Saturday 4 July 2015

The Fountain Overflows by Rebecca West

You have to take your time with a book like The Fountain Overflows. The writing is rich and clever and the family it describes are eccentric in so many ways you find your imagination having to work overtime to create an image of their lives. It is all in the detail - and there is such a lot of it, detail I mean. And that is what makes it all so wonderful.
    The novel is a fictionalisation of Rebecca West's own childhood and is told in the voice of Rose Aubrey. It begins when she is around eight and the family are moving again, not just house but cities, from Edinburgh to London. But first there is a country holiday to be got through, just Rose, her mother and siblings: her older sisters, Cordelia who is beautiful but overbearing, and Mary who is her best pal and has a similar talent for the piano, and younger brother Richard Quin who is sweet and knows how to please everyone he meets.
    The reason the holiday is an ordeal is because Rose's mother is awkward with the farming family who have supplied their lodgings, and because her father, a brilliant journalist with a talent for losing money, has gone off to start his new job and find them a house in London. Unfortunately he forgets to tell them where it is and this causes many anxious moments.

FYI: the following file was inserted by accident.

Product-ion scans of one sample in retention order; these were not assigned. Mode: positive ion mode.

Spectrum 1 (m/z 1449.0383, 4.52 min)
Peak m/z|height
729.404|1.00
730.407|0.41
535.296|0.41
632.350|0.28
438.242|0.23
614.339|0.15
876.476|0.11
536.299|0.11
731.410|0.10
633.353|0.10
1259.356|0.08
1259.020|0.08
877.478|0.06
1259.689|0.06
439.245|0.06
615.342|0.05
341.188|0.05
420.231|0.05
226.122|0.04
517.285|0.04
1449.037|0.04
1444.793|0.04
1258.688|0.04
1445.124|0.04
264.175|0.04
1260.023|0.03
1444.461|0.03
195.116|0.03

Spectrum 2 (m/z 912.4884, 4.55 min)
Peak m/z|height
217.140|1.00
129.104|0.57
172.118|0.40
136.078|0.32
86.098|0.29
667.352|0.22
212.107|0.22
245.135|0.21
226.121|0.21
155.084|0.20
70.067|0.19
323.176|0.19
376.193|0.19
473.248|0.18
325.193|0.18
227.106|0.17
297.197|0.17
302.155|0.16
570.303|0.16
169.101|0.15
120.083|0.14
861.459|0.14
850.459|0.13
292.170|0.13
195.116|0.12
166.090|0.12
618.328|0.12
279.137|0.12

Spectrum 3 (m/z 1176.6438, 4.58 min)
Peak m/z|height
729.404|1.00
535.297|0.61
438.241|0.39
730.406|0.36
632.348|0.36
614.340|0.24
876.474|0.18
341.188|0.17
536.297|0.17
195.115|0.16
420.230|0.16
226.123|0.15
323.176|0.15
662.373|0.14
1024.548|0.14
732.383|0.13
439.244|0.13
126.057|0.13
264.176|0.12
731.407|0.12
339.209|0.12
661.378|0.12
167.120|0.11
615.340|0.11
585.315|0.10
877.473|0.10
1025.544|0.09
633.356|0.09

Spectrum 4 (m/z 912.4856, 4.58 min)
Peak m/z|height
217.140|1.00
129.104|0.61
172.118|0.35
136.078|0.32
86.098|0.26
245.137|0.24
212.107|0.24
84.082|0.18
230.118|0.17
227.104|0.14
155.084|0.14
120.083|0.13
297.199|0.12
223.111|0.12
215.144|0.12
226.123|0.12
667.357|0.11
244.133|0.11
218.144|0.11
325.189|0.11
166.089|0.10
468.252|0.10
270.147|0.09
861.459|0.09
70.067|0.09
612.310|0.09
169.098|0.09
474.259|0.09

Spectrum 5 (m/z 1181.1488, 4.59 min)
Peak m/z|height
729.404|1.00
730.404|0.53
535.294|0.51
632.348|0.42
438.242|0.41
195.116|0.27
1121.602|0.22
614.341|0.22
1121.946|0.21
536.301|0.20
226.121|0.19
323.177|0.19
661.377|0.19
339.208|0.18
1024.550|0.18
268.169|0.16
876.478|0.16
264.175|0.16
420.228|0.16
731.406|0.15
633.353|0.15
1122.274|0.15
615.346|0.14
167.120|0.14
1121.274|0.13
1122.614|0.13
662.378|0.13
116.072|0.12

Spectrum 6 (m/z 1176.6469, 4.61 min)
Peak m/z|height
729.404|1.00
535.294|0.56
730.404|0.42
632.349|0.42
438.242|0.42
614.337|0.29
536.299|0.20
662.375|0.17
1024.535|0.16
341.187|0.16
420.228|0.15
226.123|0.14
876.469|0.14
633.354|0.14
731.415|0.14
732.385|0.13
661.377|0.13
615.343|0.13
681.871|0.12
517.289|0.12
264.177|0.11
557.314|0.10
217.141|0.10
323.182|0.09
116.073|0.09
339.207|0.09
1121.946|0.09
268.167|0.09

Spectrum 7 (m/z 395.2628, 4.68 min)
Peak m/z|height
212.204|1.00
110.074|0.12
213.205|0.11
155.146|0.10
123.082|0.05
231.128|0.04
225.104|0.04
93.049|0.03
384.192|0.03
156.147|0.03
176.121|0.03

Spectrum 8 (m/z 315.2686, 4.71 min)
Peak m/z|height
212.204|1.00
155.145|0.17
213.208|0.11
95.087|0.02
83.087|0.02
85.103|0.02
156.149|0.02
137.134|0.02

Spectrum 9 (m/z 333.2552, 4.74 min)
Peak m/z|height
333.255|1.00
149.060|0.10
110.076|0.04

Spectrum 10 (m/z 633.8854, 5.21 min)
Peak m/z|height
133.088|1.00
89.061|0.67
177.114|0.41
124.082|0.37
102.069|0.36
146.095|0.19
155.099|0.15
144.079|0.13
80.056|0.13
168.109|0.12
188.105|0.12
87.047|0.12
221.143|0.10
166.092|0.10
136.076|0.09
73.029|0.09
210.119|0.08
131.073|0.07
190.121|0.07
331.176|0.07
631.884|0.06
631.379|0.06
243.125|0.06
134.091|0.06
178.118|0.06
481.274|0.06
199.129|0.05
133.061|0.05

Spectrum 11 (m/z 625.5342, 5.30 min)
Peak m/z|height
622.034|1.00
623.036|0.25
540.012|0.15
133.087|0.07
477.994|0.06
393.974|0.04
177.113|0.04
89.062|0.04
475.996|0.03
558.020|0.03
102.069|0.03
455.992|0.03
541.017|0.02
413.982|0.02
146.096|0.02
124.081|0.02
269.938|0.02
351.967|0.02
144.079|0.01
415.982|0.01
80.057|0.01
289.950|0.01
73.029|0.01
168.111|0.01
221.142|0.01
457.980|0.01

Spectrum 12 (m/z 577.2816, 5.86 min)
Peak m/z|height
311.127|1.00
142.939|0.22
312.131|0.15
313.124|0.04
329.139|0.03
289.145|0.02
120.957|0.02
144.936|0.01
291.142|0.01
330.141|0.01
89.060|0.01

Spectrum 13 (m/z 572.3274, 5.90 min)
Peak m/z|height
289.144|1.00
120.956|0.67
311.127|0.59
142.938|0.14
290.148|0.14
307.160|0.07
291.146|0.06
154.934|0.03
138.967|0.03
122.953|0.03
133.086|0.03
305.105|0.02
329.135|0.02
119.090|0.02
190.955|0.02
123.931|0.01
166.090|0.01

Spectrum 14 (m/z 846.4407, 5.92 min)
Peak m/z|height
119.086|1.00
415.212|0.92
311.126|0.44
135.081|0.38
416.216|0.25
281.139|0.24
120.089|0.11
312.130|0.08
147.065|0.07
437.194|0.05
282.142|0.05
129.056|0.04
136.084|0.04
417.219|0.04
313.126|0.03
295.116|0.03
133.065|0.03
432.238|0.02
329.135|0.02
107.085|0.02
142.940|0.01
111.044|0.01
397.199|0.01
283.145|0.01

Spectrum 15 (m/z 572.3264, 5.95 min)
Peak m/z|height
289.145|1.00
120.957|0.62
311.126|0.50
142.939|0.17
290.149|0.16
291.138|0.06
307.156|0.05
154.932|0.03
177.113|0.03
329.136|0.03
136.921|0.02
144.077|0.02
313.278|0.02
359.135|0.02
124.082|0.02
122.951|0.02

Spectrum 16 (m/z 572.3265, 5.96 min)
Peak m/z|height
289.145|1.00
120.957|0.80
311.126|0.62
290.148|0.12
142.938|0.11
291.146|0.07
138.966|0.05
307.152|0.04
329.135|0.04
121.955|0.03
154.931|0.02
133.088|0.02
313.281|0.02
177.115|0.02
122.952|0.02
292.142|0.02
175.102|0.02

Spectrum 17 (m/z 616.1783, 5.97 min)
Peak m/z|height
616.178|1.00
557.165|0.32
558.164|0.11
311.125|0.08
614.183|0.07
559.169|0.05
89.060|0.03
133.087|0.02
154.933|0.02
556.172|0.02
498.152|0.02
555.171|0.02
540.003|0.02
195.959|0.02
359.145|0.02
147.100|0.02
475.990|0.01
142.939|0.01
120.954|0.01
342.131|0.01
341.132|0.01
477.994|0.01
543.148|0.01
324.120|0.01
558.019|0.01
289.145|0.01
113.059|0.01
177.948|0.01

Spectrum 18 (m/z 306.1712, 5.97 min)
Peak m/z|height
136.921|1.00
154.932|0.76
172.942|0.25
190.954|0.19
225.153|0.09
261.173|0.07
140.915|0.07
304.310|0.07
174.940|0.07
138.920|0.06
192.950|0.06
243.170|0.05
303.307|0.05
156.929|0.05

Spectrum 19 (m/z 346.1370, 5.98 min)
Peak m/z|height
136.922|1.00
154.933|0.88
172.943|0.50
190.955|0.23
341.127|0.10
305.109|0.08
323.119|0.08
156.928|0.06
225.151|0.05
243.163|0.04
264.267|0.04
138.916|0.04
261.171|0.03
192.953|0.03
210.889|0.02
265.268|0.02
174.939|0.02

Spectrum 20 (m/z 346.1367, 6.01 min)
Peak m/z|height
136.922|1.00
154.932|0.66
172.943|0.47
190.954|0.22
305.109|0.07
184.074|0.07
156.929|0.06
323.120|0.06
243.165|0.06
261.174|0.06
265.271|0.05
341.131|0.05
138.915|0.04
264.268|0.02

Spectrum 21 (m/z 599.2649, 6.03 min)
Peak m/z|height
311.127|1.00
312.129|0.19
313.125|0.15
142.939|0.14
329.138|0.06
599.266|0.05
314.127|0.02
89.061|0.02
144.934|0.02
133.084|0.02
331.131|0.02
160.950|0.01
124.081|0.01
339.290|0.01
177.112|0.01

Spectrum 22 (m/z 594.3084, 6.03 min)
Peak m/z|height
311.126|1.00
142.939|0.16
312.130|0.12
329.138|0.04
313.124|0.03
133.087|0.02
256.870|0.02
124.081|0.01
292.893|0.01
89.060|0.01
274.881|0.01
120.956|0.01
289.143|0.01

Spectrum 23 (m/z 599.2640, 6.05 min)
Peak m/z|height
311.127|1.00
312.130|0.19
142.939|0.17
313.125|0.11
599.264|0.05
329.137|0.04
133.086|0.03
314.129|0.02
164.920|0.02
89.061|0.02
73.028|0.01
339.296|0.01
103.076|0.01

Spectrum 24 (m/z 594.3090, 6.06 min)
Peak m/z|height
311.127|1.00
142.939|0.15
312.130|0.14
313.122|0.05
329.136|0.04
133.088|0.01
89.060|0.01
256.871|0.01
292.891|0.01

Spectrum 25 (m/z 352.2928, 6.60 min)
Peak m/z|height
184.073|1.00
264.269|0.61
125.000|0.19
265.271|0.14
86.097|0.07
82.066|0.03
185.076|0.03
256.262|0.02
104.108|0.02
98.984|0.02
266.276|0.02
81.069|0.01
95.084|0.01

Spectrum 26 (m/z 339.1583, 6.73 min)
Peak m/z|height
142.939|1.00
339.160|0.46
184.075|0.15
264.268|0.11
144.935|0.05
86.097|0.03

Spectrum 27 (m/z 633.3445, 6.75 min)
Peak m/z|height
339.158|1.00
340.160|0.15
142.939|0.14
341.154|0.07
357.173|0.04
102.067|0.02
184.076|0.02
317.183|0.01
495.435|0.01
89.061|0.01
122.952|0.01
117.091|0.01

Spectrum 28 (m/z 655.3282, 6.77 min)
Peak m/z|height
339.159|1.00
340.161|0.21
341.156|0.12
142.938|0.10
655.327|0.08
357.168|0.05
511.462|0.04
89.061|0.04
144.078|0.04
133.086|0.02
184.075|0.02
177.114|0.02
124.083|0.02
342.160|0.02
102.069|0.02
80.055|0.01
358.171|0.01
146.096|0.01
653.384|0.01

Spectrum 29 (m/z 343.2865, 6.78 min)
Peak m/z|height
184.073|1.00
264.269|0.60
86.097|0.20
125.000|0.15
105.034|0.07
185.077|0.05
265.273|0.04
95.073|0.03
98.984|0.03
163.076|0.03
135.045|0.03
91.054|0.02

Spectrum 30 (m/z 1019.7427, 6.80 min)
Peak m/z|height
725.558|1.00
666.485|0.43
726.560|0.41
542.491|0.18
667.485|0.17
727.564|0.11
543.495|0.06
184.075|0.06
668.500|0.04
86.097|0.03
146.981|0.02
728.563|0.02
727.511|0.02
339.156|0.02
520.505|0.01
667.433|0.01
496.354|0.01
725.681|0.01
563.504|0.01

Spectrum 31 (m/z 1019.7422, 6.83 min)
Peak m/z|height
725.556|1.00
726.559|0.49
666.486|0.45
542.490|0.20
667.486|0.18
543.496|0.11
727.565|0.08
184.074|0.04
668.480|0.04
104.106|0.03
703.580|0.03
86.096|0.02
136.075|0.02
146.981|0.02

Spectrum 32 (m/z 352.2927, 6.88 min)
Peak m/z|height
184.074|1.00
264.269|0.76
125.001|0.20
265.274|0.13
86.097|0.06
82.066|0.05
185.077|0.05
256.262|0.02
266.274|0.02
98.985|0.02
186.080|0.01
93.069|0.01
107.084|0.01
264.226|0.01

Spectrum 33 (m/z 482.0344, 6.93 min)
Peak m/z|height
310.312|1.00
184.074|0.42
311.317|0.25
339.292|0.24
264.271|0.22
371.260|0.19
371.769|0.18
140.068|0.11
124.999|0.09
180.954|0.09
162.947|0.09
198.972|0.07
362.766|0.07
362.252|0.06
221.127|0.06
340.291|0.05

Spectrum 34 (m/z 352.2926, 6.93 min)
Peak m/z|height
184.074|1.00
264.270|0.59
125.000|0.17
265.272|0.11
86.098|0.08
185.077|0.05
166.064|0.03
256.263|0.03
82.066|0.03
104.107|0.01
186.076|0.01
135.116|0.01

More anxious moments pepper the book, as Rose's father takes on various political causes and loses more money, while Rose and Mary perfect their piano technique ready for becoming concert pianists and being able to salvage the family fortunes. Richard Quinn can survive on charm alone, although he is also musically gifted, while Cordelia struggles with the violin and her pride.
   At first the story seems to ramble along like this, creating a picture of this colourful family and delineating their difficulty in making anything like a normal life in London. But then West throws in several unusual events that bring in even more eccentric characters. These include what seems to be a poltergeist in the home of Mrs Aubrey's old friend, and later on a murder.
    While these events are extraordinary and certainly give the plot a bit of oomph, they also serve the purpose of adding depth to the characters of the Aubrey family. Though my favourite story thread in the novel is the ongoing battle of Cordelia to prove her worth as a musician, while her mother wrings her hands in despair declaring that she plays Bach as if it were Beethoven and has absolutely no taste. Surprisingly this doesn't prevent her from acquiring the aid of a music teacher at school, the odious faux-bohemian Miss Beevor, and even giving concerts.
    There is such a lot to enjoy in the novel, particularly the faultless language which is full of wit and insight. West's portrait of what it can be like to be eccentric in a changing world is at times painful and yet wonderful at others. I can't believe I have never read Rebecca West before. Virago have done a stunning job of recognising the talents of early twentieth century women writers and I shall be hunting out more novels by West and others like her.

No comments:

Post a Comment